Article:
The Trans-Pacific Partnership (TPP), the backbone of U.S. President Barack Obama’s Asia policy, is down to its final negotiations. U.S. negotiators hope they can close out the TPP deal by the summer, despite mounting opposition from both sides of the nation’s partisan aisle.
When opposition has arisen from within, some U.S. politicians have exaggerated threats from the outside to divert attention and win domestic support.
There have been many voices in the U.S. that have described the TPP and the Free Trade Area of the Asia-Pacific (FTAAP) as two competing trade initiatives, and labeled the competing agendas as a China-U.S. tug-of-war in the Asia-Pacific region. They fear that China is trying to gain dominance in Asia-Pacific trade agendas, and displace the U.S.-led TPP by pushing for the FTAAP. Although the appearance of rivalry does exist, much of the hype is overblown.
FTAAP, not “Made in China”
Quite a number of media outlets see the FTAAP as a China-led initiative, but it isn’t. It has long been a common vision of APEC economies.
The initiative was first proposed at the APEC Hanoi Summit as early as 2006 and endorsed by all 21 APEC leaders, including then U.S. president George W. Bush. Noted American economist C. Fred Bergsten, then director of the Peterson Institute for International Economics, even made a strong statement in favor of the FTAAP, arguing that it would represent the largest single liberalization in history. Interestingly, the FTAAP concept was in fact first developed by the Americans.
Moreover, according to APEC Executive Director Alan Bollard’s interview with the People’s Daily Online in November 2014, the FTAAP has been a long-time shared aspiration of most APEC economies. As the host of the 2014 APEC summit, China helped to cement the deal. APEC members were grateful for China’s engagement in turning the all-encompassing, all-win trade deal from words into action.
“We do see FTAAP as being a big goal out into the future, and China is doing a lot of work looking at the FTAAP,” said the APEC boss in the Elite Talk show from the People’s Daily Online. “China would like to bring FTAAP to our attention this year, and probably agree to work on a study that will help us understand what it means; when we might achieve it; how we might achieve it; and what paths would be followed to get there.”
According to the interview, the FTAAP is not a Chinese initiative, but an APEC initiative.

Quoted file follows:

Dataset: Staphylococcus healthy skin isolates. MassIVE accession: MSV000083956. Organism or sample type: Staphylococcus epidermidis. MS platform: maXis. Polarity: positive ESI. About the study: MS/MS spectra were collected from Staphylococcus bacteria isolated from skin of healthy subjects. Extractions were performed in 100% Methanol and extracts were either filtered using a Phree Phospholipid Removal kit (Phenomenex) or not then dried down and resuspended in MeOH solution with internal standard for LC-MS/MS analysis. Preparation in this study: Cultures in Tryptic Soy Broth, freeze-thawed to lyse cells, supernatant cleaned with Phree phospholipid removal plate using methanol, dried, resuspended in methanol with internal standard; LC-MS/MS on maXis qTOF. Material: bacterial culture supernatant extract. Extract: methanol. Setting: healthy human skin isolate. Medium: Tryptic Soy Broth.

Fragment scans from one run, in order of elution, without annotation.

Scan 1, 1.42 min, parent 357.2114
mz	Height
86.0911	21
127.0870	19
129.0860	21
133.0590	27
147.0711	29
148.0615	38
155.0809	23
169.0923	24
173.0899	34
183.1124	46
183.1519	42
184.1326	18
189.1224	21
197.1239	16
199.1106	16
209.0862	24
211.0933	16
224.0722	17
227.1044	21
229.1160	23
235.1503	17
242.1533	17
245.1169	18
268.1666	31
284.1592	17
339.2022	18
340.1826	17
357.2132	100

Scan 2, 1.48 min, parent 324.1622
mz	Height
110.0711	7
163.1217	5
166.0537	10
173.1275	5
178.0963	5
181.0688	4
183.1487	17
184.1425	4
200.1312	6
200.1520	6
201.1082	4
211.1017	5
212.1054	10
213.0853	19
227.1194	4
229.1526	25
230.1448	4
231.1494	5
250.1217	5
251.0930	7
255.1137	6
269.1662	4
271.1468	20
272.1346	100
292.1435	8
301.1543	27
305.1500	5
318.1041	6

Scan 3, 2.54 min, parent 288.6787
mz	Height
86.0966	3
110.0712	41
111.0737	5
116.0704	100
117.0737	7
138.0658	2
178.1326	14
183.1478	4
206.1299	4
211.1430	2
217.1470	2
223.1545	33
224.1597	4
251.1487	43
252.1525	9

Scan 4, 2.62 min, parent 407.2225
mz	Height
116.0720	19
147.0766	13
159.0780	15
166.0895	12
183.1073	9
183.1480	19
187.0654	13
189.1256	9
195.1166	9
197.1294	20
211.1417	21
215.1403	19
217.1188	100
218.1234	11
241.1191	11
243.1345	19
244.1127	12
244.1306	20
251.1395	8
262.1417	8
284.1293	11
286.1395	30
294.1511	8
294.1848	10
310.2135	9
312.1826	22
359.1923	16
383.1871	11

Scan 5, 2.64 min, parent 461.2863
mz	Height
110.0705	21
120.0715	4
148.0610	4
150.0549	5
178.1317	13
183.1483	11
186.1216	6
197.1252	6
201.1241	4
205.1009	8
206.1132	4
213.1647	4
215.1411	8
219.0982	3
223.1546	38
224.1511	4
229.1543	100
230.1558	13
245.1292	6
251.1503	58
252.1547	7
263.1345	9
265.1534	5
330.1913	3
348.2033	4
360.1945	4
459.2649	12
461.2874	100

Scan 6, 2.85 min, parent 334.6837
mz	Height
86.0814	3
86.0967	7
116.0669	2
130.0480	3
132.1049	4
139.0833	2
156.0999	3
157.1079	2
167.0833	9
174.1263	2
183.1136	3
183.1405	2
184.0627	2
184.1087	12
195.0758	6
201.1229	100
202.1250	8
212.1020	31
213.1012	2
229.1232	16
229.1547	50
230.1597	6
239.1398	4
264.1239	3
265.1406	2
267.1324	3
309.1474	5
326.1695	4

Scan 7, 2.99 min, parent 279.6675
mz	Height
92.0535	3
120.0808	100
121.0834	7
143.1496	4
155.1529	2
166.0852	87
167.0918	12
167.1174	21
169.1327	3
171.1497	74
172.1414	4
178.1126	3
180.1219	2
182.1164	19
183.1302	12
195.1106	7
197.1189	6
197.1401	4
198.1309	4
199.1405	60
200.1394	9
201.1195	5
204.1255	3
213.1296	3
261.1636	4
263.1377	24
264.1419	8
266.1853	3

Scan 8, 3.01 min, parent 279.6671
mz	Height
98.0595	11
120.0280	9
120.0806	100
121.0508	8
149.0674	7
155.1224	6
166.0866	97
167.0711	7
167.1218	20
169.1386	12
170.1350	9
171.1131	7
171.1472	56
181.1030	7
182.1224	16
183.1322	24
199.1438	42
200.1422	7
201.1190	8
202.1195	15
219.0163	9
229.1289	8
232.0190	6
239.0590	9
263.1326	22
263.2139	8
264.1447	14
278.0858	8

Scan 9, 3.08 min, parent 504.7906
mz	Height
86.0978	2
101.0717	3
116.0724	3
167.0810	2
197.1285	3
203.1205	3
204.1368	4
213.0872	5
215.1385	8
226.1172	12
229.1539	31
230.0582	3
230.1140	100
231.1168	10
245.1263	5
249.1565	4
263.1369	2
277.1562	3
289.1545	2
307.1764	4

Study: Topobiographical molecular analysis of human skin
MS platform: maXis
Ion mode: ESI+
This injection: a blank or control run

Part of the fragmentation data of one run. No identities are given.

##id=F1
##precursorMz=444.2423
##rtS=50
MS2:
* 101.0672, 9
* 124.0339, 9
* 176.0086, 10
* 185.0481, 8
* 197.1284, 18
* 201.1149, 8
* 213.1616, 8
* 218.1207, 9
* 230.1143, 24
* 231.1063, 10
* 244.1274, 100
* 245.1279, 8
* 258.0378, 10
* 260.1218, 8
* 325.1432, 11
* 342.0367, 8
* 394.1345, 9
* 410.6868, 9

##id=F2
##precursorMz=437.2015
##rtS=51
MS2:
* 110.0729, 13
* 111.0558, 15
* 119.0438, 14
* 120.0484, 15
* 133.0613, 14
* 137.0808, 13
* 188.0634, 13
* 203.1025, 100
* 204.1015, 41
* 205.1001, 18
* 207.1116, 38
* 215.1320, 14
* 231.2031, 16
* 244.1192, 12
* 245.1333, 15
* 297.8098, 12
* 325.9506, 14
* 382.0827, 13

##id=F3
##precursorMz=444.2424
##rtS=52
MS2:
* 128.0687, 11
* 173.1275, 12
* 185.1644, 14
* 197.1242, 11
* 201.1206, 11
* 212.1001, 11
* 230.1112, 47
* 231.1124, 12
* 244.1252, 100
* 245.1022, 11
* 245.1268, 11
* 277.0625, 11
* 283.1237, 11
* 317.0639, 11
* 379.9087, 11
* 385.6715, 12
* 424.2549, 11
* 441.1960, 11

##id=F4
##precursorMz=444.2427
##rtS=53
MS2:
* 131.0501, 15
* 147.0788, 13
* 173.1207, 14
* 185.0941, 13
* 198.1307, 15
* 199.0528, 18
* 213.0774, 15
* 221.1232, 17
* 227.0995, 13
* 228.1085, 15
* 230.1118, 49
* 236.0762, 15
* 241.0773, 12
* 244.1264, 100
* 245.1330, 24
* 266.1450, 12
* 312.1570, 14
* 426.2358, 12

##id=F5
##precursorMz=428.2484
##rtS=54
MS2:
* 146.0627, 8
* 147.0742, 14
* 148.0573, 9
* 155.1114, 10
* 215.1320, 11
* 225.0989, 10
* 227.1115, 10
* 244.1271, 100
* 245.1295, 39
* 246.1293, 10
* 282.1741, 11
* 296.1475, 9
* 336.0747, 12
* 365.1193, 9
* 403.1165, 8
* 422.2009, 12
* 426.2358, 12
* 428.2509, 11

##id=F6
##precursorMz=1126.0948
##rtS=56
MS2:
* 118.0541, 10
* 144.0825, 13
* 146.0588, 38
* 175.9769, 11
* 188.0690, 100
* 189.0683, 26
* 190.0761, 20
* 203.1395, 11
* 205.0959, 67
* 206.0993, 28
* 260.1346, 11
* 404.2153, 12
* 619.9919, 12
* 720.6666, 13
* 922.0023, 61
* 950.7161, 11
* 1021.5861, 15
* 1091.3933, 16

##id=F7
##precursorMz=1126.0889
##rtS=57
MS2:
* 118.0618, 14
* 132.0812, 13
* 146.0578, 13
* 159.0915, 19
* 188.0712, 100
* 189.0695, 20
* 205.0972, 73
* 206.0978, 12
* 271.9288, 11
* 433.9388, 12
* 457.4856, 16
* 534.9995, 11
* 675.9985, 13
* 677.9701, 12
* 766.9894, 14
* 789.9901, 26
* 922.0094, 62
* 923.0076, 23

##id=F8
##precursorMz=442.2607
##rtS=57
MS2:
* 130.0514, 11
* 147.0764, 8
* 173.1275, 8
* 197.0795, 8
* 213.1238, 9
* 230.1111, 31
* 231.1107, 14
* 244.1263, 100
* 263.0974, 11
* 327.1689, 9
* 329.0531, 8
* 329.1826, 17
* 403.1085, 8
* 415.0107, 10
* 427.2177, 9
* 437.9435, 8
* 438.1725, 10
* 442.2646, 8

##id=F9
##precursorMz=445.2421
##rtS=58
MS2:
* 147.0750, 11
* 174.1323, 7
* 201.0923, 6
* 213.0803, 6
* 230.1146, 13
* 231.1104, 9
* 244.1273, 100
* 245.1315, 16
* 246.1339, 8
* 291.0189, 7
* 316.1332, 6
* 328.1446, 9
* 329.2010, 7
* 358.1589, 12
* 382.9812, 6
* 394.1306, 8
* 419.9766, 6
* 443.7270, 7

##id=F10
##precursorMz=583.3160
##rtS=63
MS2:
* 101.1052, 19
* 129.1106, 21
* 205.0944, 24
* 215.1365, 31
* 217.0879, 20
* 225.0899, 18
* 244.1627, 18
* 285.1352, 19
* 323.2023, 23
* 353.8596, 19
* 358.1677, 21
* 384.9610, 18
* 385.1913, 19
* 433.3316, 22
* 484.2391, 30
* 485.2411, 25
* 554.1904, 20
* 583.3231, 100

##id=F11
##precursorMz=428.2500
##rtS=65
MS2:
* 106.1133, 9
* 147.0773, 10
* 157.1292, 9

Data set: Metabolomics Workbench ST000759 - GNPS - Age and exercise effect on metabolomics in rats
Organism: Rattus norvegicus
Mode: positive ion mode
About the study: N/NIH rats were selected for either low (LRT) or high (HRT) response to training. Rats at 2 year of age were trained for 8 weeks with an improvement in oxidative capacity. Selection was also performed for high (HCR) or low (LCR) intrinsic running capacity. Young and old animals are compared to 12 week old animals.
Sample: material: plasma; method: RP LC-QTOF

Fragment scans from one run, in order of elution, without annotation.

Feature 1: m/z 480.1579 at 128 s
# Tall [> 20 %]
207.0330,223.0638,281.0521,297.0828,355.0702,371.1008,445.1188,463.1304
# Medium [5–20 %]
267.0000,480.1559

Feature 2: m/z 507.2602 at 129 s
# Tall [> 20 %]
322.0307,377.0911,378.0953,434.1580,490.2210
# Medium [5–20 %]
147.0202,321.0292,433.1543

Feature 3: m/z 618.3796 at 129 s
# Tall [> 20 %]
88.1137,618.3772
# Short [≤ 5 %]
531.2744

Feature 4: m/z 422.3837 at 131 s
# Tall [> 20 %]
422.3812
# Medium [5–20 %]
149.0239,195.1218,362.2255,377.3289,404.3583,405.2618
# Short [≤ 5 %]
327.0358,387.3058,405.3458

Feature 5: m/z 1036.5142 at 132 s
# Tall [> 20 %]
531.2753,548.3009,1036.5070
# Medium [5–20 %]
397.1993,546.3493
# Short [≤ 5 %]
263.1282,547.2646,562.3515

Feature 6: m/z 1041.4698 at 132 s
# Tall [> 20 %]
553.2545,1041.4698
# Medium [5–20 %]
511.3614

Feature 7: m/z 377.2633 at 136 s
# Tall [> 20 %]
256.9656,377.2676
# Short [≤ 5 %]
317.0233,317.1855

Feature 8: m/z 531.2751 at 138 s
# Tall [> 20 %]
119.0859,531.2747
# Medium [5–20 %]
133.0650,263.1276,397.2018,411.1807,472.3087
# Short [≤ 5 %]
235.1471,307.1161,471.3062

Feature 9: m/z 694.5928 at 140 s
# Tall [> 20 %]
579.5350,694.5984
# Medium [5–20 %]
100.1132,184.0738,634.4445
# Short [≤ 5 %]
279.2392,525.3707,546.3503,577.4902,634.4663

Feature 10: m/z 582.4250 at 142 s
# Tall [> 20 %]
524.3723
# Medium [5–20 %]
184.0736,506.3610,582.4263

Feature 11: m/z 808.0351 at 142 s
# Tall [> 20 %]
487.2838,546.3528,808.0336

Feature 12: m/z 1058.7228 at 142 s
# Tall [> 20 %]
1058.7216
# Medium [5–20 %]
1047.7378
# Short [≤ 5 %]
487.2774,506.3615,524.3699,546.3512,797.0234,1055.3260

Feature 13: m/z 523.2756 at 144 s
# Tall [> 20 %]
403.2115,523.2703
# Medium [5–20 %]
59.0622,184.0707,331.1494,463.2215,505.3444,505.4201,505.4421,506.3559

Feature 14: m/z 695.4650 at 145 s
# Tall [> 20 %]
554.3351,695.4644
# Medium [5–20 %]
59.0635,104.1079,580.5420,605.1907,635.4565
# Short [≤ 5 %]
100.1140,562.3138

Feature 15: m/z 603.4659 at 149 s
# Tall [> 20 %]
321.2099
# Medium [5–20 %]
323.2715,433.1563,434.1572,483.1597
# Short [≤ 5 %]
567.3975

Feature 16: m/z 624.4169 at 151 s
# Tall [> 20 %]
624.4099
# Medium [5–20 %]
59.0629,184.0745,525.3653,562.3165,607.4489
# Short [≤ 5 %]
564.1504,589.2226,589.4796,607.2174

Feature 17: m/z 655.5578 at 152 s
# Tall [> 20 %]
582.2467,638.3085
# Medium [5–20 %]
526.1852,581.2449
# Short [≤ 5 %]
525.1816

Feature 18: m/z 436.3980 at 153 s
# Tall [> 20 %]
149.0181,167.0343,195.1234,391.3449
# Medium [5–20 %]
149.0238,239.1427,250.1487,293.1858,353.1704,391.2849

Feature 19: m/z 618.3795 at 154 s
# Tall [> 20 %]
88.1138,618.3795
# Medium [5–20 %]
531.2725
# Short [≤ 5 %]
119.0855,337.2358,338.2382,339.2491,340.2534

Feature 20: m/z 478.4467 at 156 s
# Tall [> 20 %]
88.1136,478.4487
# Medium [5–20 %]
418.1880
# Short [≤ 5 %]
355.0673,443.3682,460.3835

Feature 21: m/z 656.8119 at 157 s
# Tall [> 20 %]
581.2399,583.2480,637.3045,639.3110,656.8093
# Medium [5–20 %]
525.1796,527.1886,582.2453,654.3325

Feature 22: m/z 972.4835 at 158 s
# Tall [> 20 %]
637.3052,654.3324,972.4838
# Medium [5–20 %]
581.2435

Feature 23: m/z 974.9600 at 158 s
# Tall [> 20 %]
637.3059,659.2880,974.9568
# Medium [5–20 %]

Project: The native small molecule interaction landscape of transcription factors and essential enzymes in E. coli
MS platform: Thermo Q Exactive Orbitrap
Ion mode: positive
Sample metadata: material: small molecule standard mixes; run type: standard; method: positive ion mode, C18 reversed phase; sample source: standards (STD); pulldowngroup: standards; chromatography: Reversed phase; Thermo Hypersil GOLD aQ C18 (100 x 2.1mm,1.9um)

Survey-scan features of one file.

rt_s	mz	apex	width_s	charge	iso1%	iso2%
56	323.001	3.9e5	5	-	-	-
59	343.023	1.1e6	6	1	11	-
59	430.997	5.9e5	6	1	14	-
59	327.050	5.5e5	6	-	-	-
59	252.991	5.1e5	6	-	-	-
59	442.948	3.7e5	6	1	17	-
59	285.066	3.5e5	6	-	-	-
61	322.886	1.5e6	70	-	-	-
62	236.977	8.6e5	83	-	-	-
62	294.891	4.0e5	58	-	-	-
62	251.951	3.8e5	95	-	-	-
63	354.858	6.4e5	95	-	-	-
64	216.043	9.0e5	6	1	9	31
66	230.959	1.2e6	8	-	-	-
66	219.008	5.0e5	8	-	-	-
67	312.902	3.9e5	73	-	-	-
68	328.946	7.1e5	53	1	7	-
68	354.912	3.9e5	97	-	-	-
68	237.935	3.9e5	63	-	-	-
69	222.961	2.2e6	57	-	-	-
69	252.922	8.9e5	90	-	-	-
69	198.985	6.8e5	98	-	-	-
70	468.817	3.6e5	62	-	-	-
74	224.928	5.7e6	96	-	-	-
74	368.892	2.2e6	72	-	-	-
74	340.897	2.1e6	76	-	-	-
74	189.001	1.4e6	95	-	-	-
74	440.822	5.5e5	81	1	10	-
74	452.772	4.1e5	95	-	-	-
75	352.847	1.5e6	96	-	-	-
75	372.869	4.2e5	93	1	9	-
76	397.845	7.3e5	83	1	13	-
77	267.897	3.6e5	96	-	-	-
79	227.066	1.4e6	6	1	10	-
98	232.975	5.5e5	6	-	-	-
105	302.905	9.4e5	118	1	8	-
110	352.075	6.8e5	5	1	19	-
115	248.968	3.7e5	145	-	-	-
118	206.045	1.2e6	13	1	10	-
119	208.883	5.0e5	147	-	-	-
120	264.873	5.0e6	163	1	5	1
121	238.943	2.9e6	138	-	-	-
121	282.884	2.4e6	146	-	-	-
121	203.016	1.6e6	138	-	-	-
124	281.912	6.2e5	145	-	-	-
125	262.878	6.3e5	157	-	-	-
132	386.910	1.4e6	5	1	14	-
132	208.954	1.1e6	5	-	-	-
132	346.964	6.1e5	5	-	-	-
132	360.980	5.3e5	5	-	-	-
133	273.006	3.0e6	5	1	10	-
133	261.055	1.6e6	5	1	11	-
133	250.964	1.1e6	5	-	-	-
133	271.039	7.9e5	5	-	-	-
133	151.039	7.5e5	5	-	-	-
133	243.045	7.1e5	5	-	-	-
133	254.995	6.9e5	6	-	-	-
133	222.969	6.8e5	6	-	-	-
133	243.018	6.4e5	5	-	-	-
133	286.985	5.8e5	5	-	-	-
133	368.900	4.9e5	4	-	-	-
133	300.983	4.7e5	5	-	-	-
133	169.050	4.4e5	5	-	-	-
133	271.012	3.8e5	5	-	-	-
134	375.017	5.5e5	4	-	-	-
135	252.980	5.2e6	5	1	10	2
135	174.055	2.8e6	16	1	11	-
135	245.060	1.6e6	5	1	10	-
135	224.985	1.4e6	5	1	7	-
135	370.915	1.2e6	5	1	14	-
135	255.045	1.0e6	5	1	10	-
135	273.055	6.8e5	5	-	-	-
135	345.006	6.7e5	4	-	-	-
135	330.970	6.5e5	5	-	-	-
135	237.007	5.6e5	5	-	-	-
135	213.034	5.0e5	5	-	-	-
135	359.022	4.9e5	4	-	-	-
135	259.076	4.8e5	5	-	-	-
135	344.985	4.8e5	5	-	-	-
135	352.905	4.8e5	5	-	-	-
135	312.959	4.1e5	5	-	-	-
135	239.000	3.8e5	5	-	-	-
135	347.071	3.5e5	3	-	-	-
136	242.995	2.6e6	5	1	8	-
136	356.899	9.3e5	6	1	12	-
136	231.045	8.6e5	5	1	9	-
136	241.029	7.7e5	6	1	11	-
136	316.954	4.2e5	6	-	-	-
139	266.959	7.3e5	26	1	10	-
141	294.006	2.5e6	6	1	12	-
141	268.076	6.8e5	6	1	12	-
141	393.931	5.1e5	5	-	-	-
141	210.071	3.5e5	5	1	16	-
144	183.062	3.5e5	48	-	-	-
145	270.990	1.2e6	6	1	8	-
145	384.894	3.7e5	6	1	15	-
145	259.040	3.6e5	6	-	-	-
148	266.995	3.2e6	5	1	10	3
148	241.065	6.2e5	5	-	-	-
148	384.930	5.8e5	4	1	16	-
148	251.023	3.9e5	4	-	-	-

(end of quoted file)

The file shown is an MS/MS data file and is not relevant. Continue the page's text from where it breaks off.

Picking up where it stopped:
FTAAP and TPP could be compatible
The FTAAP is seen by many as a rival to the U.S.-led TPP, which is currently under negotiation with Japan and 10 other Asia-Pacific countries, with the exclusion of the world’s second-largest economy. The truth is, the FTAAP is neither a contradiction nor a challenge to the TPP; the two trade arrangements could be compatible, and complement each other.
The FTAAP does not cast aside TPP or any of the on-going regional undertakings; on the contrary, it can be the “aggregation” of existing free trade arrangements, including the TPP. The FTAAP, which includes both China and the U.S., could be built on the basis of the TPP and other regional talks.. Hence, the acceleration and smooth conclusion of the TPP could contribute to the formation of the FTAAP, and this in turn, could also amplify the TPP results to an even wider area.
As Alan Bollard said in the People’s Daily Online’s Elite Talk program, the TPP could be a stepping stone to the all-inclusive FTAAP. He also said in an interview with CNBC at around the same time that the FTAAP is not necessarily competing with the TPP.
As the case stands, the FTAAP and TPP could run in parallel, or even be mutually beneficial to each other.
As the TPP talks near completion, troubles from both tea party Republicans and rank-and-file Democrats have emerged. Hyping China’s trade dominance in Asia is merely a political gimmick to win domestic support for the TPP. The FTAAP is a joint effort by APEC economies, and have the potential to incorporate the TPP and other existing free trade arrangements, not necessarily conflicting with the TPP.
While the TPP is not attractive to several APEC economies because of its U.S. dominance, the proposed FTAAP, which embraces all of the 21 APEC economies, is meant to be an all-inclusive, all-win trade initiative that “represents the largest single liberalization in history”, as the renowned American economist C. Fred Bergsten himself put it.
The United States should walk the talk and work with China to take a leadership role to truly facilitate global economic integration instead of waging a trade war with China, and trying to have a narrow interest that barely a certain number of countries could benefit from. As long as the two parties seek collaboration over conflict, there is reason to believe that China-U.S. trade engagement in the Asia-Pacific could be a win-win game.